One of my favorite things to do to waste time is read awful TripAdvisor reviews from disgruntled tourists. The things some people complain about are just ridiculous. Recently, I read a series of bad TripAdvisor reviews about Scottish landmarks, and a goodly proportion of the ones complained about where either in the Highlands (13 of 19) or on the Isle of Skye (3 of 19).
One person complained that the Old Man of Storr was just “a tall rock.”
Someone else claimed that the Cuillins (koo-lins) were “nothing special.”
Go home, Tourist. You’re drunk.
I’ve written a couple posts about the Isle of Skye now, and I think it’s time for a disclaimer: You don’t go to the Isle of Skye to be entertained, you go there to be awed. In other words, just looking at stuff should be enough. The Isle of Skye is sparsely populated, but the number of people on the island balloons in summer, when the weather is good for hiking. The mountains on the Isle of Skye are world-renowned for being home to some of the most difficult scrambling (i.e., hiking on all fours so you don’t fall down the chasm of doom) paths in the world. If you look in any guidebook, all the major points of interest on the Isle of Skye are natural wonders. And if you actually go to the Isle of Skye and put your phone down for about three seconds and look around, you’ll see why.
One of my favorite things about the Isle of Skye is that the natural landscape is imbued with stories. Not only do they have beautiful landscapes that go on for miles, every single one has a story connected to it. And as befits a landscape that is as surreal as Skye’s, most of those stories have to do with the things beyond our ken. So, I propose to spend the next few posts sharing some of the stories that are connected to the landmarks around the Isle of Skye.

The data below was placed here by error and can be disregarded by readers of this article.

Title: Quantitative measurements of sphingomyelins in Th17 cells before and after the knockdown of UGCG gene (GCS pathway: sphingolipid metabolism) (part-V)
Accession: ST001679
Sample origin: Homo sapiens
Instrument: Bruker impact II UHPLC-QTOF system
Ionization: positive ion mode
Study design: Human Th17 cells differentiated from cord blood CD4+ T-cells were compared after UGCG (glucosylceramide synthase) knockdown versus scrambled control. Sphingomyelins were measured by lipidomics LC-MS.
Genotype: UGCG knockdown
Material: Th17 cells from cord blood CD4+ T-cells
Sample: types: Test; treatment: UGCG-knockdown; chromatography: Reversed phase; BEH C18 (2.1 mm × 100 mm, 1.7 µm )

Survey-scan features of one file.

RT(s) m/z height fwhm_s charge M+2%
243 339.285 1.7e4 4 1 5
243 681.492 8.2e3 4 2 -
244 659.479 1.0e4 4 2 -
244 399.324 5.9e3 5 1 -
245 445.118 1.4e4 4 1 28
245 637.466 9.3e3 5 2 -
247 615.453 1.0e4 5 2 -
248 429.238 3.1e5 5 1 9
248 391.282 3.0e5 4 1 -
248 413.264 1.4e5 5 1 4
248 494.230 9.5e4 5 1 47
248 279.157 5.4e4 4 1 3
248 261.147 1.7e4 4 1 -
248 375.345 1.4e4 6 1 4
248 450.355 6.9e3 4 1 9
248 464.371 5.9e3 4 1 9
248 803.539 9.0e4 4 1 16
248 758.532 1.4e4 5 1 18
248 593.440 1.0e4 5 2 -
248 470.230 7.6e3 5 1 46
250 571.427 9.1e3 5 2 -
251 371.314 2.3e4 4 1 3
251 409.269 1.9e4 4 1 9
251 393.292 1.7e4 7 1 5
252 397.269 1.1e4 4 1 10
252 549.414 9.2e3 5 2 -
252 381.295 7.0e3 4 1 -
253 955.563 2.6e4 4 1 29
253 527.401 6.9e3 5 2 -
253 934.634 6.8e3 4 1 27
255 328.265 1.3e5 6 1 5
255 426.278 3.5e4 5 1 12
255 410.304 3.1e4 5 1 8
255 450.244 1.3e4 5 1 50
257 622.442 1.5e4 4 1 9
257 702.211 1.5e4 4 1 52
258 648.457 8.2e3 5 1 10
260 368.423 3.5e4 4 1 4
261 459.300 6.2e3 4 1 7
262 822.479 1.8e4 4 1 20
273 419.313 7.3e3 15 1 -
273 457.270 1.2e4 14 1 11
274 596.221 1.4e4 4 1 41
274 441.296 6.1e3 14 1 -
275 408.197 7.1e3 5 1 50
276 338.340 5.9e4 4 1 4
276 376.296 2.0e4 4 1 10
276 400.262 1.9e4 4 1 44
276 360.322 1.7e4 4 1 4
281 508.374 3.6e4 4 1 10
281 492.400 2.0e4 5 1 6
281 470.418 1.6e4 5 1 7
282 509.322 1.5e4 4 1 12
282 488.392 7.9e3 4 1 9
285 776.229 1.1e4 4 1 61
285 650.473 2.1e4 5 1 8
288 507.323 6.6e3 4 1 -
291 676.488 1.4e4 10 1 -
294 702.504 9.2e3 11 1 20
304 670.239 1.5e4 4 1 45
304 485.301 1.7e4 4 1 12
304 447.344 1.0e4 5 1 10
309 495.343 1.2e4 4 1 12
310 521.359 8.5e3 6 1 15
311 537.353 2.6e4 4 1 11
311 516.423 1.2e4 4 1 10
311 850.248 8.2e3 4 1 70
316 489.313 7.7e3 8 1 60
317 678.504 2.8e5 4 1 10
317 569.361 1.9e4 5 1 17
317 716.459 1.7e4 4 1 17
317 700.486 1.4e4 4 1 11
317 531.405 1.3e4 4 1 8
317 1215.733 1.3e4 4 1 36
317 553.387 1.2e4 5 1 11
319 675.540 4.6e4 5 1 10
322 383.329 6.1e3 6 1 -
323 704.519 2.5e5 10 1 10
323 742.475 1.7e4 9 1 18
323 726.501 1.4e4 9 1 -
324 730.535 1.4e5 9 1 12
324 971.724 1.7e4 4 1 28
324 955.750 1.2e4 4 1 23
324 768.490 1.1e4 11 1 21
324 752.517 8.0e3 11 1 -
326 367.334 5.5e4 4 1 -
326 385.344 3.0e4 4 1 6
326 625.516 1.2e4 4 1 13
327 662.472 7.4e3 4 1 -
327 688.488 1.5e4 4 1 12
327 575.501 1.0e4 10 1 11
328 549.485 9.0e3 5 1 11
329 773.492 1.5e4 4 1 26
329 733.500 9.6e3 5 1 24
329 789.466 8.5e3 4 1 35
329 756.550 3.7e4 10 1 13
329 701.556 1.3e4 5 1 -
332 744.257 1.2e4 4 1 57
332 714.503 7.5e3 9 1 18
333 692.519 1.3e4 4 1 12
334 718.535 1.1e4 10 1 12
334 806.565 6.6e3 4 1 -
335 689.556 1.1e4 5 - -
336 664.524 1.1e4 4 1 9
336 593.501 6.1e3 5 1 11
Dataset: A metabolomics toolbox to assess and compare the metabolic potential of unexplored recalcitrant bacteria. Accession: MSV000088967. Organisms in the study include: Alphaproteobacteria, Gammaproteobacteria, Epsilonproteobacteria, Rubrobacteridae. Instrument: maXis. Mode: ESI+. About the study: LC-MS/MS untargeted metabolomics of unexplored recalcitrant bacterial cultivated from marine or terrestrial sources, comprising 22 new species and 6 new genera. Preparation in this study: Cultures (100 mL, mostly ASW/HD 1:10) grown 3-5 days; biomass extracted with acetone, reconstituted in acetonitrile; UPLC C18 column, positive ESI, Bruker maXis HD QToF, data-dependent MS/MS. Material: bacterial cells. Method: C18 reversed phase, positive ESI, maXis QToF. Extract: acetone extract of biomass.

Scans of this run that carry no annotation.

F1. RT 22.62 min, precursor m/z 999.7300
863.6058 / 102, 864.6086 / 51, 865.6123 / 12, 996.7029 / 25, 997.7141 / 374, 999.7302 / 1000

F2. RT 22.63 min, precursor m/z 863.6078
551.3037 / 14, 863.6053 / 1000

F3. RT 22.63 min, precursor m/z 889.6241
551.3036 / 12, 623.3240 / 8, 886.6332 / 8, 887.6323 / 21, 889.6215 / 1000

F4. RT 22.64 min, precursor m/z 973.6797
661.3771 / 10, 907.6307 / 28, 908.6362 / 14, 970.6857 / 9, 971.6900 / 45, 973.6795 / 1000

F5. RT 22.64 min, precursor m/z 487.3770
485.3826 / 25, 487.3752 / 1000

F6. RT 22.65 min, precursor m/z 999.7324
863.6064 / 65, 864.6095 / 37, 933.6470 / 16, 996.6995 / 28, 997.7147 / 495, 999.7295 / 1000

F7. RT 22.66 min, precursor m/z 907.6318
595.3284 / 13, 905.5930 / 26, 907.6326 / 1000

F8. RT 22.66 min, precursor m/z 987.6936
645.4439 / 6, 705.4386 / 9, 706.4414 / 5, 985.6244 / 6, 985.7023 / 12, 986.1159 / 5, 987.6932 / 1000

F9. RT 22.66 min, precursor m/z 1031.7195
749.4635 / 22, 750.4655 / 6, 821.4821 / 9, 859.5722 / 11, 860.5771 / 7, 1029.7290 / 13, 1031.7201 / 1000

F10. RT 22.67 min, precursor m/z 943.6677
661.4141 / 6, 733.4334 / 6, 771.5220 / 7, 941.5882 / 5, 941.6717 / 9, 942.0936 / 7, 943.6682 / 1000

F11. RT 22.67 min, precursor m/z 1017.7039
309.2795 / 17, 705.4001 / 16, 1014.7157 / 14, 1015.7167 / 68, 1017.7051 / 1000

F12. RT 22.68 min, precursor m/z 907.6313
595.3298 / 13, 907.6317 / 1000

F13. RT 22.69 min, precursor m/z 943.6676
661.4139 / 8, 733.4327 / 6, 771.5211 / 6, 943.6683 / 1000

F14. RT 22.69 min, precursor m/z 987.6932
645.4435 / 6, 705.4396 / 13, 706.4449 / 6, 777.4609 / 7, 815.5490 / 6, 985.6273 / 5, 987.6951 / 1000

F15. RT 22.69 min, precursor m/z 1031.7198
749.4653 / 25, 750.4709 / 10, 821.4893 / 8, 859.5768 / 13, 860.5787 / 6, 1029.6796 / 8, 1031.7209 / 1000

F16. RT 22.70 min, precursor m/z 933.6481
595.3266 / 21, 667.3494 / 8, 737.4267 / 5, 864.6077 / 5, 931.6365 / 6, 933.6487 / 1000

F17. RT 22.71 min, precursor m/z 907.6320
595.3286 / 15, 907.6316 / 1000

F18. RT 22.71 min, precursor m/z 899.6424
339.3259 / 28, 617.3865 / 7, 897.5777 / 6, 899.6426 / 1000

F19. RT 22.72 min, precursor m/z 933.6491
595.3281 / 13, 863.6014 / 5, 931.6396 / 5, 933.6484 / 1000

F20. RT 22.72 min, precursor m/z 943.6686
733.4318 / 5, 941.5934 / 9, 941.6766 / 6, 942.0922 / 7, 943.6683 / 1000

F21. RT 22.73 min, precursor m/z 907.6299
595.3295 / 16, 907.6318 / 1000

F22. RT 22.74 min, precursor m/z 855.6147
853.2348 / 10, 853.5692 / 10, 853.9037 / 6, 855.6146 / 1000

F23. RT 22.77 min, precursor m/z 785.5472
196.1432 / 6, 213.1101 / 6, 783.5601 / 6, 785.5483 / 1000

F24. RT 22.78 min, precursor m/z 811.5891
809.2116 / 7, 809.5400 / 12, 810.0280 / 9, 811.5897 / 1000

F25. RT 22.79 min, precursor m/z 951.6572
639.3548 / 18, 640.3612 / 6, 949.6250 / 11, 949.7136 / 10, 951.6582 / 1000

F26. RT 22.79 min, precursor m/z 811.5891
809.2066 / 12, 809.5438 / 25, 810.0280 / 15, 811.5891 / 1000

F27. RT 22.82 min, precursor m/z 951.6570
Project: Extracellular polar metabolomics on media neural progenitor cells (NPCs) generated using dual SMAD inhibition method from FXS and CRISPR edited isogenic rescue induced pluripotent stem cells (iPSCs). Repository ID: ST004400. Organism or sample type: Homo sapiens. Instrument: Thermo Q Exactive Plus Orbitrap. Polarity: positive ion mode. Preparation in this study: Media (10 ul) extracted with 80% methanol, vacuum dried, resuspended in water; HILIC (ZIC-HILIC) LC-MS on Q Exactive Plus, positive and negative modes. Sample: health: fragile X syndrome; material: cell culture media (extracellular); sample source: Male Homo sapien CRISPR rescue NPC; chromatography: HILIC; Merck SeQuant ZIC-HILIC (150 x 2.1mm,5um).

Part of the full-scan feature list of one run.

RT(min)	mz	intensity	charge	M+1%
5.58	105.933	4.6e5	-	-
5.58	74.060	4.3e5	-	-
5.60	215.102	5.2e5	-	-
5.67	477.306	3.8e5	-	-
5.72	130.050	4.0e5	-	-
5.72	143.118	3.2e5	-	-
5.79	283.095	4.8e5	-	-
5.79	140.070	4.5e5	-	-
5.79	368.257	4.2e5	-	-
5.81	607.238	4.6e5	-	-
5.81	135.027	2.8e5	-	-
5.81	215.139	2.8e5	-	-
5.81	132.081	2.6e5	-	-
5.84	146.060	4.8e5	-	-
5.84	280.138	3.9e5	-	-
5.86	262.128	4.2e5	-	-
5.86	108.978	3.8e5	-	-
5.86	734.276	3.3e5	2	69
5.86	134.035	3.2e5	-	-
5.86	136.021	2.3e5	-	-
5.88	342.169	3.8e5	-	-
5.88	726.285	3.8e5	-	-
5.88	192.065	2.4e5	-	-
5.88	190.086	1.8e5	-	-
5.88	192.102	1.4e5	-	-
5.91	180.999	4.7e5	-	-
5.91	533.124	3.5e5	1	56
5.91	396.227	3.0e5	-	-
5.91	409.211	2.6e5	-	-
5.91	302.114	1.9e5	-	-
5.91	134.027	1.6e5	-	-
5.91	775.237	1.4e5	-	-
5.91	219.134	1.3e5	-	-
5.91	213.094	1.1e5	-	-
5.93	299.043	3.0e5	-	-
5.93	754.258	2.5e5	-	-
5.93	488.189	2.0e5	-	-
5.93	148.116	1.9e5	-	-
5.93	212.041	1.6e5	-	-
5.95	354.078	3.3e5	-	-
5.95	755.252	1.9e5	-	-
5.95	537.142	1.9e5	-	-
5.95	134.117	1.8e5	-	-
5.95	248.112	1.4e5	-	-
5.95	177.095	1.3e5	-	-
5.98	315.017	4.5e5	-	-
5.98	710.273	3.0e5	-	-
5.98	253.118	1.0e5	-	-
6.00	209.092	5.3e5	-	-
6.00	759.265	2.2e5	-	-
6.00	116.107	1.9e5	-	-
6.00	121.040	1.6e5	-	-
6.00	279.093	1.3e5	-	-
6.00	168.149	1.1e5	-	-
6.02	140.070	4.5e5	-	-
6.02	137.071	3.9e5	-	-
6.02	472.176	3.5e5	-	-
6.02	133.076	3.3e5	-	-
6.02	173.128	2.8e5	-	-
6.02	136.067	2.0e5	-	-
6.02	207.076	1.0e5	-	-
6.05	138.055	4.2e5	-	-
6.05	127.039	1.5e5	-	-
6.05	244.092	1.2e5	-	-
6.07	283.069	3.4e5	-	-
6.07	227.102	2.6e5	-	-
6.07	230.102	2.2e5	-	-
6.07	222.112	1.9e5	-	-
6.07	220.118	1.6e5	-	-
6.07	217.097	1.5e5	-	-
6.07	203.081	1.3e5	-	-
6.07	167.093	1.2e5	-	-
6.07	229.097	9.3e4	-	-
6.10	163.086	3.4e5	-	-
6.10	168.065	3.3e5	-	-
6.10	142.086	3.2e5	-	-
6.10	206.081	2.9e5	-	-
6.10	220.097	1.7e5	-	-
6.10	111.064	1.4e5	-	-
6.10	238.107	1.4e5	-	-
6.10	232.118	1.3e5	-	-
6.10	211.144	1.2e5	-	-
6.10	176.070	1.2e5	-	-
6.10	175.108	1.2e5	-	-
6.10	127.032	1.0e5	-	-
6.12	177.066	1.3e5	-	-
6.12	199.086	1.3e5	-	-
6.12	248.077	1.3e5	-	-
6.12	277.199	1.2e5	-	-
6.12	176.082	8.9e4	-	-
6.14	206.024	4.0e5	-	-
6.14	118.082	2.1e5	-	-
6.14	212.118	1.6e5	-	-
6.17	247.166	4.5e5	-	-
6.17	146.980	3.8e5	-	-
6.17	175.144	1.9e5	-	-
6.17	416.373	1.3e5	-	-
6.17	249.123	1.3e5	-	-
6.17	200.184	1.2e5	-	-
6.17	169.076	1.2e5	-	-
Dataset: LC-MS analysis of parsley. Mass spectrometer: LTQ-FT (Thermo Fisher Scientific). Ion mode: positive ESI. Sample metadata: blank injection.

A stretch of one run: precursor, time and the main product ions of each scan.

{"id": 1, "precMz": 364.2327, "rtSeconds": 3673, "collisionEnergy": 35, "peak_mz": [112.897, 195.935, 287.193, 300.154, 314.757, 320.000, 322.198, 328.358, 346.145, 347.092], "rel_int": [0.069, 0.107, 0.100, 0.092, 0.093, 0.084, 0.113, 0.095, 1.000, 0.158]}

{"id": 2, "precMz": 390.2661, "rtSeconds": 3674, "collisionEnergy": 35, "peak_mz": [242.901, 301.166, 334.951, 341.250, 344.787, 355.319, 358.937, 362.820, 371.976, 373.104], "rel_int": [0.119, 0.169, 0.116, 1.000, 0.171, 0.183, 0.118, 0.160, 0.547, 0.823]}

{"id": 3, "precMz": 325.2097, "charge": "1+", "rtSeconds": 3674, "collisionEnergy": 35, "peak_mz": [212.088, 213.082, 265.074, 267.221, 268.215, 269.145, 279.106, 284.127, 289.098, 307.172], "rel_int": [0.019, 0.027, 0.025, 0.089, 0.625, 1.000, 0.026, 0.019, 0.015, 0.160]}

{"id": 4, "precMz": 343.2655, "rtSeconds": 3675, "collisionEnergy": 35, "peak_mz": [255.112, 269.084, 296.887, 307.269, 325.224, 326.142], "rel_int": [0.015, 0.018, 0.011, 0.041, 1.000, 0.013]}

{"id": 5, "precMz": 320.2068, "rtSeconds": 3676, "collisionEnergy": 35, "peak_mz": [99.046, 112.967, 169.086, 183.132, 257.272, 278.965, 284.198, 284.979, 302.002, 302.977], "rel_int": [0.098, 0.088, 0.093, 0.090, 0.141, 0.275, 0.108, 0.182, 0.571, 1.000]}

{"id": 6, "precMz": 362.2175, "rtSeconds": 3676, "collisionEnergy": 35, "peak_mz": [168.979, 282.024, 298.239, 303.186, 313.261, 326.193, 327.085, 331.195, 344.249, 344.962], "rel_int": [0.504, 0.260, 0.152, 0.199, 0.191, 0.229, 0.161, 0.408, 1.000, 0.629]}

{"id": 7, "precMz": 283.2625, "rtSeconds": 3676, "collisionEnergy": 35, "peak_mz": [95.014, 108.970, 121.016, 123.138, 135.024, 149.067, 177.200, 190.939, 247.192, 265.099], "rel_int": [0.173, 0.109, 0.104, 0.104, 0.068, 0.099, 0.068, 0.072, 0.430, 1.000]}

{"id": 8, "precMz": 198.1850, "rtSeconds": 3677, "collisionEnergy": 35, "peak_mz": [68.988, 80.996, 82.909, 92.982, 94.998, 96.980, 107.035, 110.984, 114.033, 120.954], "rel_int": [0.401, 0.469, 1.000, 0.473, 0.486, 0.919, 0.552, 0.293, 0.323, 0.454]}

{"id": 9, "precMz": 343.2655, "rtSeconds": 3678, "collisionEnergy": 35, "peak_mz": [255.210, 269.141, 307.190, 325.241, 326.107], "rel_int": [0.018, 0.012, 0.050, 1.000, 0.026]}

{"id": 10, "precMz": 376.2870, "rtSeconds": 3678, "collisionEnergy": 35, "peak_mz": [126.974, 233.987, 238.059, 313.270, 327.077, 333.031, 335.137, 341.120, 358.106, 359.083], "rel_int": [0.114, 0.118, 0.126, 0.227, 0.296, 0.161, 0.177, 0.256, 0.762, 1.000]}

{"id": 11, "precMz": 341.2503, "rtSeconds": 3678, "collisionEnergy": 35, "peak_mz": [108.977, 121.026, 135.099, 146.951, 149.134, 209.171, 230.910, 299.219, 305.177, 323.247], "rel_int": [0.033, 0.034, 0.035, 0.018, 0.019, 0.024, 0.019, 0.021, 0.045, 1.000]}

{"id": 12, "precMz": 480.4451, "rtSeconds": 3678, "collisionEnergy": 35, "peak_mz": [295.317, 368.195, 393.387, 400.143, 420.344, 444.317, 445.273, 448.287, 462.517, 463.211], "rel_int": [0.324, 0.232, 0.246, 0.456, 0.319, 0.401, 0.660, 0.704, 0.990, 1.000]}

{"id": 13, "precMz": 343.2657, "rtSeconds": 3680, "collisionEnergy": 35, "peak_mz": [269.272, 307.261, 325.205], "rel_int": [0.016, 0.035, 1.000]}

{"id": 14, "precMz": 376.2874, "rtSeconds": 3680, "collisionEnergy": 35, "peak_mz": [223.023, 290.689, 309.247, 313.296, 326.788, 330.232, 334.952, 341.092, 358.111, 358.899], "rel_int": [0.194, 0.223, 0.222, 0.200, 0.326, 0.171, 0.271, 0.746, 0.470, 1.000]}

The Old Man of Storr
On the major road north out of Portree, there’s a rather distinctive rock formation called the Old Man of Storr. Back in the day, there was another rock perched on top of it, giving it the appearance of an old man (thus the name). However, the ground of that part of the island is very sandy and shifts at an alarming rate. Because of this, the Old Man’s head fell off some years ago. Experts say that what’s left of the Old Man only has about fifty years before it also topples over.
The story goes that, once upon a time, there was a dispute amongst the islanders about the proper date for Shrove Tuesday (aka, Mardi Gras). This was important, because without the proper date for Shrove Tuesday, they wouldn’t have the proper date for Ash Wednesday, which means that they wouldn’t be able to find out when Easter was. In order to resolve this dispute, a priest climbed to the top of the Old Man of Storr and, using the dark arts (which, alas, are no longer taught at seminary), he summoned the Devil and turned him into a great horse that could ride all the way to Rome in a day, that the priest might ask the Pope about the dates. Now, it’s a known thing that when you summon the Devil, he has the right to ask whatever questions he wants, and you must answer them truthfully. But if you mention the name of God, the Devil goes back to where he came from and leaves you high and dry.
The Devil, however, was not ready for this particular wily Scot of a priest. Through the whole day of riding on the Devil’s back and having the screws put to him, the priest managed to answer all of the Devil’s questions about his mission, the Church, and Easter without once mentioning God’s name. The Devil was so impressed that, after the priest had completed his mission in Rome, he dropped him off exactly where he’d picked him up on the Old Man of Storr, and turned to leave, saying, “Gun an ath turas a choinnicheas sinn” (“Until we meet again”).